LIONS FOUNDATION OF CANADA DOG GUIDES
Lions Foundation of Canada Dog Guides and its founding program, Canine Vision Canada, was established in 1983. It’s the largest school of its kind in Canada with its training school in Oakville and breeding facility in Breslau.
WORMS IN CATS: INTESTINAL PARASITIC INFECTION
Intestinal parasites are organisms that live in the gastrointestinal tract (gut) of animals and humans. When a parasite enters a cat and starts living in the gastrointestinal (GI) tract it’s called an intestinal parasitic infection.
A cat will most likely get intestinal worms at some point in her life. Cats can get worms in a variety of ways such as:
- coming into contact with eggs or infected feces.
- hunting rodents or other animals that have worm larvae living in their tissues. After eating the rodent and ingesting the infected tissue, the worm larvae grow into worms in the cat’s intestines.
- eating fleas that carry worm eggs or by being bitten by worm larvae penetrating the skin.
- nursing from an infected mother (kittens can get some types of roundworms in this manner).
Common Intestinal Parasites
There are several types of intestinal parasites that cause problems in cats. The most common are:
- Roundworms live in the intestines. They do not need an intermediate host to spread from cat to cat, but can be transmitted by ingesting the eggs that are passed in the feces of an infected cat.
- Hookworms attach to the lining of the small intestine and feed on blood.
- Tapeworms need an intermediate host, such as a flea, a bird, or rodent in order to complete their life cycle. A cat cannot get tapeworms directly from another cat but by eating an infected flea. Tapeworms cause few problems in an adult cat, but can cause digestive upsets and ability to thrive in kittens.
Are these Parasitic Infections Serious in Cats?
In young cats intestinal worms can cause serious problems:
- Hookworms can cause anemia
- Roundworms can lead to poor growth and development
- Tapeworms can also accumulate, leading to intestinal obstruction
In adult cats intestinal parasites are only occasionally life-threatening.
Kittens or adult cats with a weakened immune system are more likely to experience severe intestinal parasitism and show clinical signs due to their worms.
Symptoms of Intestinal Parasitic Infection
Some cats don’t show any or only a few signs of infection, which may not even be obvious. In severe cases, symptoms can include:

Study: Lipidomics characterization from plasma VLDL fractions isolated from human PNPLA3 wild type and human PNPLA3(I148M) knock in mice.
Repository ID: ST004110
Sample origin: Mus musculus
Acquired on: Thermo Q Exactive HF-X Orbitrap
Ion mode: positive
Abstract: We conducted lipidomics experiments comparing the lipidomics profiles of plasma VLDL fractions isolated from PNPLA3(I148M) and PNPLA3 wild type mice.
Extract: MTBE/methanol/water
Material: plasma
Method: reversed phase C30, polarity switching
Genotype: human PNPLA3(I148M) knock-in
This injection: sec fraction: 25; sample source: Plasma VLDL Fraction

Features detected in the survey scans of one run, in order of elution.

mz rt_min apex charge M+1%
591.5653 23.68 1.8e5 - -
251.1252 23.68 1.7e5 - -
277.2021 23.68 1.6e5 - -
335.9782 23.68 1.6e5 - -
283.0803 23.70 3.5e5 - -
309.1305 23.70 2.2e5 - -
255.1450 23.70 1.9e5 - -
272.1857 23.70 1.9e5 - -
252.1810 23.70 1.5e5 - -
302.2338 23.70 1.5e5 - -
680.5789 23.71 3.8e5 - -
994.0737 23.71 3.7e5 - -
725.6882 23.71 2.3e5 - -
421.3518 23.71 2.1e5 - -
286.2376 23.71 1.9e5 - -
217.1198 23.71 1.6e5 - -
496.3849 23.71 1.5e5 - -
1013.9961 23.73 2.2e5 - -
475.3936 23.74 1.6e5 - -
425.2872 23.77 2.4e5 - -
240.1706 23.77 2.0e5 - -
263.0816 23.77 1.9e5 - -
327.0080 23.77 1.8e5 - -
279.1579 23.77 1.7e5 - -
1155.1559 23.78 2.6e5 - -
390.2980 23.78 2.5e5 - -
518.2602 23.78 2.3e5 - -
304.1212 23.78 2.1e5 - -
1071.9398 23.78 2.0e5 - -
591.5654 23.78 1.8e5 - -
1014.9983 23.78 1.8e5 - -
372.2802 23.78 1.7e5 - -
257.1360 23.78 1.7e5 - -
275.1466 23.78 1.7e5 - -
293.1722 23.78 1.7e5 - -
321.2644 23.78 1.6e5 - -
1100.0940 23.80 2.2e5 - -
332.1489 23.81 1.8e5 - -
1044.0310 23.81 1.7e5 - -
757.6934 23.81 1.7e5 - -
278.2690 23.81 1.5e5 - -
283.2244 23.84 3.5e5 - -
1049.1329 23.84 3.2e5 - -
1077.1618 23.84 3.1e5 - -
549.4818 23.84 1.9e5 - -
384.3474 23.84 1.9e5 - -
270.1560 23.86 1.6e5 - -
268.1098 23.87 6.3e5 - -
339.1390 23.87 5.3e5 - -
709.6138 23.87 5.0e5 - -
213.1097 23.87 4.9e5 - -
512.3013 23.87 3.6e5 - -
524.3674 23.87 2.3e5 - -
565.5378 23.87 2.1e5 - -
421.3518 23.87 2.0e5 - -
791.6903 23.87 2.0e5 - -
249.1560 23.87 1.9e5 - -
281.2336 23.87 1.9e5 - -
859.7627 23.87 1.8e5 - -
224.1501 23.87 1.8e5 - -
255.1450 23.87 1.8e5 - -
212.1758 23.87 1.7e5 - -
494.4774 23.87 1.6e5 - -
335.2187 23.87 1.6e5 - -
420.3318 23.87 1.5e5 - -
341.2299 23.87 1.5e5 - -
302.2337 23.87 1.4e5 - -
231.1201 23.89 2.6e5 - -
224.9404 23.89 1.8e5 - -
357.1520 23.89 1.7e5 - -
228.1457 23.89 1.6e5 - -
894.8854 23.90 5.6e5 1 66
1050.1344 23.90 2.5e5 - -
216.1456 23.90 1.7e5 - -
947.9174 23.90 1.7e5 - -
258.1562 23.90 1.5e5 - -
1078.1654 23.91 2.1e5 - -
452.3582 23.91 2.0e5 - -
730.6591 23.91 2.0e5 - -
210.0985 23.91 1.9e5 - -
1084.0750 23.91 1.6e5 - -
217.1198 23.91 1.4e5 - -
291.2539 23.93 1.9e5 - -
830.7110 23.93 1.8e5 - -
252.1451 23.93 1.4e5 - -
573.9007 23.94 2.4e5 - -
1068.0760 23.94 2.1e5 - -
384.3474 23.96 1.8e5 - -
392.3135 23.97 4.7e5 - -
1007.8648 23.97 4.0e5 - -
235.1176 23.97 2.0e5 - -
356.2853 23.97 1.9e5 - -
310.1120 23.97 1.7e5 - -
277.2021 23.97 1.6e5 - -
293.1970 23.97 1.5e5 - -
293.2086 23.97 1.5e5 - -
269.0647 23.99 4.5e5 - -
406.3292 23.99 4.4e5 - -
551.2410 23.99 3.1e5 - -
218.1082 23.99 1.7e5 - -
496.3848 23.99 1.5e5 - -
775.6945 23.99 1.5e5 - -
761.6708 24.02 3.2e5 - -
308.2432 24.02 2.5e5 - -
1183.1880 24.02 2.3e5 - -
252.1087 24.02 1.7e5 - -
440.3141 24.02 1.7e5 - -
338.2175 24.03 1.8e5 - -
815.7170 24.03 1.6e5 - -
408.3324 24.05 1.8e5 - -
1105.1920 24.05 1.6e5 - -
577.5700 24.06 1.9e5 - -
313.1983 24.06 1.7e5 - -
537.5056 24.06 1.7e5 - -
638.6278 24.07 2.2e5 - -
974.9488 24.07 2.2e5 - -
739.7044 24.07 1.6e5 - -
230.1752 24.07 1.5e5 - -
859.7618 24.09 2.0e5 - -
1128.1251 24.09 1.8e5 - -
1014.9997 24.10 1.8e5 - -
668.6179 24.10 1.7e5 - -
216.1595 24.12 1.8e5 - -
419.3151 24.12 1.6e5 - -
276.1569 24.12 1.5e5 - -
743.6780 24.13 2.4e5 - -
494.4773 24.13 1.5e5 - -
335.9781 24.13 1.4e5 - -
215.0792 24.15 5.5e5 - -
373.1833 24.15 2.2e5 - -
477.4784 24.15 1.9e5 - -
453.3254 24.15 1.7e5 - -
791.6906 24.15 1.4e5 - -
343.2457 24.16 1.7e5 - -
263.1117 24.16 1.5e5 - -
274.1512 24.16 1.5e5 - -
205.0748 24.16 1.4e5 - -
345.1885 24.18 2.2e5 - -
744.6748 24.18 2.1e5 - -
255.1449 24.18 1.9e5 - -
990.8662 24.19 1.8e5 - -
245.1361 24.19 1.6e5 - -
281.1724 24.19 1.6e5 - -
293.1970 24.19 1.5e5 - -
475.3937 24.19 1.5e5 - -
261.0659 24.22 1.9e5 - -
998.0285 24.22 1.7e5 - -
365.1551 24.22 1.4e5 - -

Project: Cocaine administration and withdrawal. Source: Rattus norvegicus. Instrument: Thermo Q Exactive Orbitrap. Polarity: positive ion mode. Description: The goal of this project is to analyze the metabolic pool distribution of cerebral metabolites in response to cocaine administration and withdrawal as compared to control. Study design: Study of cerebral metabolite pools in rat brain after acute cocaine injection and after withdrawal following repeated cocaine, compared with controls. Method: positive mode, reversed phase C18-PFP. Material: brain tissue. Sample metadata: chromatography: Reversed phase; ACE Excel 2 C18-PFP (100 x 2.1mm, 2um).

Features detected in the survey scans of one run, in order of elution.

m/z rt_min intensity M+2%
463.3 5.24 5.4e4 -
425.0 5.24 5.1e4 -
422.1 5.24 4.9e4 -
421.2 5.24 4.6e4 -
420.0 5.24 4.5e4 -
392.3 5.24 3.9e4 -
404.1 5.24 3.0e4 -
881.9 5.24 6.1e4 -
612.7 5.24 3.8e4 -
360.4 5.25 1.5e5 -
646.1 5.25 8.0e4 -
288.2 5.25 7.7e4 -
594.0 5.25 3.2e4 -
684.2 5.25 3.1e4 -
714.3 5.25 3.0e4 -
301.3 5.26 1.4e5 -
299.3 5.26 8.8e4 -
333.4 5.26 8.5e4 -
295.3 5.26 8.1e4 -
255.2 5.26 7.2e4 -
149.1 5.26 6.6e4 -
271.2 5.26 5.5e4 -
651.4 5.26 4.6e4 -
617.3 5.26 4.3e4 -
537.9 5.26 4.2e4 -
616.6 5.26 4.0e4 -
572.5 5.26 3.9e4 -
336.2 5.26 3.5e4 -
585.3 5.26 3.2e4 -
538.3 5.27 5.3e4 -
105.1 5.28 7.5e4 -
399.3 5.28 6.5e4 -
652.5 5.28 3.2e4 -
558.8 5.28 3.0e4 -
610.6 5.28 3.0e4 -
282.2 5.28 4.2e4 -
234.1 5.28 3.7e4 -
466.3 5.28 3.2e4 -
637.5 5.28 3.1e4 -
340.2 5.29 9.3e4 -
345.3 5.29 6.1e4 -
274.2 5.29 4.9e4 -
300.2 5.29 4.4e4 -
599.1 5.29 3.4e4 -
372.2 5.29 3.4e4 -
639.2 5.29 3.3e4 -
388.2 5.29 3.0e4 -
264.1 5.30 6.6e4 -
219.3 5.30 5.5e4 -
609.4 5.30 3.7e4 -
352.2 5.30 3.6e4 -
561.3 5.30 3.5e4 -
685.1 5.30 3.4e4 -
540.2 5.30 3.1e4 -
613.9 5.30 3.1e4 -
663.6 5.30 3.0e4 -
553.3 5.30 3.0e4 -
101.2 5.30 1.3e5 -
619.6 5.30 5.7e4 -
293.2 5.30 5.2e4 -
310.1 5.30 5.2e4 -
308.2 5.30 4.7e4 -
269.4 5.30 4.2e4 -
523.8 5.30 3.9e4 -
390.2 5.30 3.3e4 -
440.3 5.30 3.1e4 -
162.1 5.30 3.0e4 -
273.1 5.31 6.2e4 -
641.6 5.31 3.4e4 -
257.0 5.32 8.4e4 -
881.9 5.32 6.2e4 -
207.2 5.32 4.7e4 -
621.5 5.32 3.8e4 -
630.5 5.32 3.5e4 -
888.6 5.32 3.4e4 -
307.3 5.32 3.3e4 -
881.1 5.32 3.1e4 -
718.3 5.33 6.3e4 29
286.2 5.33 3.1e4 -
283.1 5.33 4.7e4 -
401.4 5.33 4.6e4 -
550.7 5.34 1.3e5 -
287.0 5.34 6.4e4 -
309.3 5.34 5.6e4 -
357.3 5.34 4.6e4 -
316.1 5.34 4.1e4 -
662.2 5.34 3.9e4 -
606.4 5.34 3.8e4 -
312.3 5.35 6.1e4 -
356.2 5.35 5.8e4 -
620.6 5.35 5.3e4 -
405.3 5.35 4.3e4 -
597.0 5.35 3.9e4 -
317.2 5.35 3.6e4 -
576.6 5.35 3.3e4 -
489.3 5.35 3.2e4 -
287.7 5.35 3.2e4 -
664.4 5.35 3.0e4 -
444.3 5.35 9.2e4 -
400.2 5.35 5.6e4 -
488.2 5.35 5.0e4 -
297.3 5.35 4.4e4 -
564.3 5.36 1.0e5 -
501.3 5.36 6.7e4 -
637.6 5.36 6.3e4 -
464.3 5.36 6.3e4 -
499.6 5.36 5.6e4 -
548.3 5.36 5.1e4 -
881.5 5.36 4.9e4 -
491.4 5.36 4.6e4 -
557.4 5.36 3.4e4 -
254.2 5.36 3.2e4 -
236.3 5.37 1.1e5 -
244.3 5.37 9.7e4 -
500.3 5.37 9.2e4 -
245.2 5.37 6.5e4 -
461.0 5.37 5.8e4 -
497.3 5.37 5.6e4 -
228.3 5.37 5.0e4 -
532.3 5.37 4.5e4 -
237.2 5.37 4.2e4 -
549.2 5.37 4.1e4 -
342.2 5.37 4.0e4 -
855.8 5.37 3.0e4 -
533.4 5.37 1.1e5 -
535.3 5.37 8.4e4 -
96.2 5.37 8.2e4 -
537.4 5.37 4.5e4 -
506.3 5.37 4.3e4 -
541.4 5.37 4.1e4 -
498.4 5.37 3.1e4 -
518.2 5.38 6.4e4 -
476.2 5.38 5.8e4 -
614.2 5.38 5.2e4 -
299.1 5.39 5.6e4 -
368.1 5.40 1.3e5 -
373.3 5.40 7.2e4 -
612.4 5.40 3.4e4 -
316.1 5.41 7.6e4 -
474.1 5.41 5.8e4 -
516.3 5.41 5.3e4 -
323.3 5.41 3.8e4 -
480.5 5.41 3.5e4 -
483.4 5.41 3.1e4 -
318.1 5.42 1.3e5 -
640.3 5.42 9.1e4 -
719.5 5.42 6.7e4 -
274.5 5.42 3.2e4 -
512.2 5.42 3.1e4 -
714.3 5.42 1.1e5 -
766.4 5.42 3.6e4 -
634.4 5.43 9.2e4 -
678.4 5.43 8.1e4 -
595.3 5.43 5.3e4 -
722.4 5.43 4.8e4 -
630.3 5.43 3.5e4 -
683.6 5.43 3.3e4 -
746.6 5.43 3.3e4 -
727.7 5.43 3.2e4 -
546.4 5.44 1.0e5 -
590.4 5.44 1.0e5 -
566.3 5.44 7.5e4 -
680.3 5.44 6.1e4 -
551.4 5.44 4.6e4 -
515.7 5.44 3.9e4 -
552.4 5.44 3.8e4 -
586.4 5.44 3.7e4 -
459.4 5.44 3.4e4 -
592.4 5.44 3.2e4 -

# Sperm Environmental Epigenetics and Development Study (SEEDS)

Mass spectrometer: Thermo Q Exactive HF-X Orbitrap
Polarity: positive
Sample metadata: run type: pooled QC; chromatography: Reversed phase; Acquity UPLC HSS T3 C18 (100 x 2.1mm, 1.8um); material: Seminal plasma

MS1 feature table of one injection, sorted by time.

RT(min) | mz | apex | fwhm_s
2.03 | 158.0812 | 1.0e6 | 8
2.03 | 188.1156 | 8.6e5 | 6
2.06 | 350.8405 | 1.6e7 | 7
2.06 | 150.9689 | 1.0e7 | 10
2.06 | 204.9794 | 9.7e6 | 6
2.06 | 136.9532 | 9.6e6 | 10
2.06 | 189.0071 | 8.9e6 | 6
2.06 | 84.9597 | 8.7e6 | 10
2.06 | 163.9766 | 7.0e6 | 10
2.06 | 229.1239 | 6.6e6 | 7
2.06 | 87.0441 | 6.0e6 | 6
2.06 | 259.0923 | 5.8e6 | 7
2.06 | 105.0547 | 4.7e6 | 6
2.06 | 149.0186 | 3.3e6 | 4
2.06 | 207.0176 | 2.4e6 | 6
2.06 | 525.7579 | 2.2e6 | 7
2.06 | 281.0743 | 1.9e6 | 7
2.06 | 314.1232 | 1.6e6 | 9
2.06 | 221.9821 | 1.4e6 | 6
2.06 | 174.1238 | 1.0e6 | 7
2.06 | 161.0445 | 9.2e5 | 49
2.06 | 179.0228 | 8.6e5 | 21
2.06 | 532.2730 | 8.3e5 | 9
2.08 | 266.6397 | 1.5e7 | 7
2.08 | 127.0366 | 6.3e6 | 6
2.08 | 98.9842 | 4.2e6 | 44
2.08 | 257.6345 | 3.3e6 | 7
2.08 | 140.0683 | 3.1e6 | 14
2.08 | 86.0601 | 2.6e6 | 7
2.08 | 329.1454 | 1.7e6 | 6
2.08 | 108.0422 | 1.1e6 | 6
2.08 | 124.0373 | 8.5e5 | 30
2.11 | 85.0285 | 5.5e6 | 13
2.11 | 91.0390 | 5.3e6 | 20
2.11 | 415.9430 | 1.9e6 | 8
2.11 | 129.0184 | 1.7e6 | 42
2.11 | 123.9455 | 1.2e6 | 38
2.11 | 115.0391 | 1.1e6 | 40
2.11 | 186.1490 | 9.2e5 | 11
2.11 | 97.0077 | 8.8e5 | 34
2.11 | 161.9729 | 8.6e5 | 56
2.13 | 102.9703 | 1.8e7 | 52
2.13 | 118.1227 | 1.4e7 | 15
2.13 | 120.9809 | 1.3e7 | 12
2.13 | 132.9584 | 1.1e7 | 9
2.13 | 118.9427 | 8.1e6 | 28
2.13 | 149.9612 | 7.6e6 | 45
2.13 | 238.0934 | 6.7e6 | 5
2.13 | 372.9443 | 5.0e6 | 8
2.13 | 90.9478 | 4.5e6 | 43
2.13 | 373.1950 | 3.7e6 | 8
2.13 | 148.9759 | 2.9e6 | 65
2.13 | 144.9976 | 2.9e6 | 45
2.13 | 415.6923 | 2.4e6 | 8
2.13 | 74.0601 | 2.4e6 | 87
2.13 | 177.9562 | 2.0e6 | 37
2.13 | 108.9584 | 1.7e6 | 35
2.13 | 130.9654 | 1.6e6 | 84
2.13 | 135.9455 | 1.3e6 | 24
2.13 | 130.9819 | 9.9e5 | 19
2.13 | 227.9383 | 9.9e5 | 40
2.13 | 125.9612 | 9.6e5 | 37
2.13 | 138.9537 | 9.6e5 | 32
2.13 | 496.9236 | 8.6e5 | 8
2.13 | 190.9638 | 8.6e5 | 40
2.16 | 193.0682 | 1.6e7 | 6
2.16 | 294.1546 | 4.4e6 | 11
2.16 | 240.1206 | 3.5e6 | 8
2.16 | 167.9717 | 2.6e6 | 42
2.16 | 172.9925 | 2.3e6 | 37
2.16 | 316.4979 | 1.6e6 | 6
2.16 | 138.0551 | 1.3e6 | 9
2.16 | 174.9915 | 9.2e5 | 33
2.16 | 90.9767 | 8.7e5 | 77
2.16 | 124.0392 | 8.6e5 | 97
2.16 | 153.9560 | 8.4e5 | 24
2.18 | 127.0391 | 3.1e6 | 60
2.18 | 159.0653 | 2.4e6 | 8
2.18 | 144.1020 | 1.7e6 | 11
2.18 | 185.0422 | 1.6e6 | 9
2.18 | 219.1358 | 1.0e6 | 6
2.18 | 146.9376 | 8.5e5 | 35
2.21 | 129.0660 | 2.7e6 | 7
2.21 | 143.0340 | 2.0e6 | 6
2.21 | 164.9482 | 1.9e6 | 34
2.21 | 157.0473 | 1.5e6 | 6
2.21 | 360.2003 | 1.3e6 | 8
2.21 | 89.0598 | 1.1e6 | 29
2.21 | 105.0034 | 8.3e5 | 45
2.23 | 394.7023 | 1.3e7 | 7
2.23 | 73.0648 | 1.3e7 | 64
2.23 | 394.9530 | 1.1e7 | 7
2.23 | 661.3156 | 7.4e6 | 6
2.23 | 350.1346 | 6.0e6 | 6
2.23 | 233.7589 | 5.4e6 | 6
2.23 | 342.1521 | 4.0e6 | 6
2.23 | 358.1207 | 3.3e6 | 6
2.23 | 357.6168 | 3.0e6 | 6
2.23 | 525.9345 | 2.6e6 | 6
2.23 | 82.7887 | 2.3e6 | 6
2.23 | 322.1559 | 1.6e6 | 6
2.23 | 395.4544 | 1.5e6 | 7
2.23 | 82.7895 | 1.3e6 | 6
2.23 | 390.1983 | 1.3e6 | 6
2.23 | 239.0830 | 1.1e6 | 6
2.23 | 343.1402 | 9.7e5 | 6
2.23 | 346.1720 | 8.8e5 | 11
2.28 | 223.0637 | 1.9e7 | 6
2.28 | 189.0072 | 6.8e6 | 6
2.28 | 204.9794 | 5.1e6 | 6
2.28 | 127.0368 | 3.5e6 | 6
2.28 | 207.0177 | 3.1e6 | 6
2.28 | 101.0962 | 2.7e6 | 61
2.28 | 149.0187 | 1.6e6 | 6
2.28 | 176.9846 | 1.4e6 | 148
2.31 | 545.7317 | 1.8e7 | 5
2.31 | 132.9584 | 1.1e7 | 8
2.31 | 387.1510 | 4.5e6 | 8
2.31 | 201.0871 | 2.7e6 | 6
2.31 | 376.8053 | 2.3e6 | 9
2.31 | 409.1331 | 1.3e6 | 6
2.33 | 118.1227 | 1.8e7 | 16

- Dull coat
- Abdominal swelling
- Dry nose and mouth
- Weight loss or anorexia
- Pale mucous membranes
- Watery and/or bloody stool
- Vomiting and/or diarrhea
- Reduced or lack of appetite
- Reluctant or unable to exercise
- Inability to control bowel movements
SEVERE DEHYDRATION OR ANEMIA CAN CAUSE ORGAN FAILURE AND DEATH.
Which Cats are Most at Risk of Intestinal Parasitic Infection
Cats most at risk are those:
- In shelters
- That have fleas
- That hunt and eat rodents
- That eat feces of infected cats
- That frequent grooming centres
- In catteries or boarding facilities
- Frequently exposed to soil where other animals defecate
- That don’t receive regular parasite control treatment (especially kittens and debilitated cats)
Why Treating Intestinal Parasitic Infection is Important
- Infections weaken the immune system
- Untreated infections put animals and people at risk
- Infections can lead to serious (sometimes life-threatening) health problems
- The effects of an infection can be very painful and cause suffering
What to Do if You Think Your Cat has an Intestinal Parasitic Infection
It’s important to contact your veterinarian as soon as symptoms appear. If intestinal parasitic infection is diagnosed, treatment should start immediately.
There are specific treatments for some parasites, so don’t try to treat your pet without a veterinarian’s instructions. There are different deworming medications and some can be harmful if administered incorrectly or unnecessarily.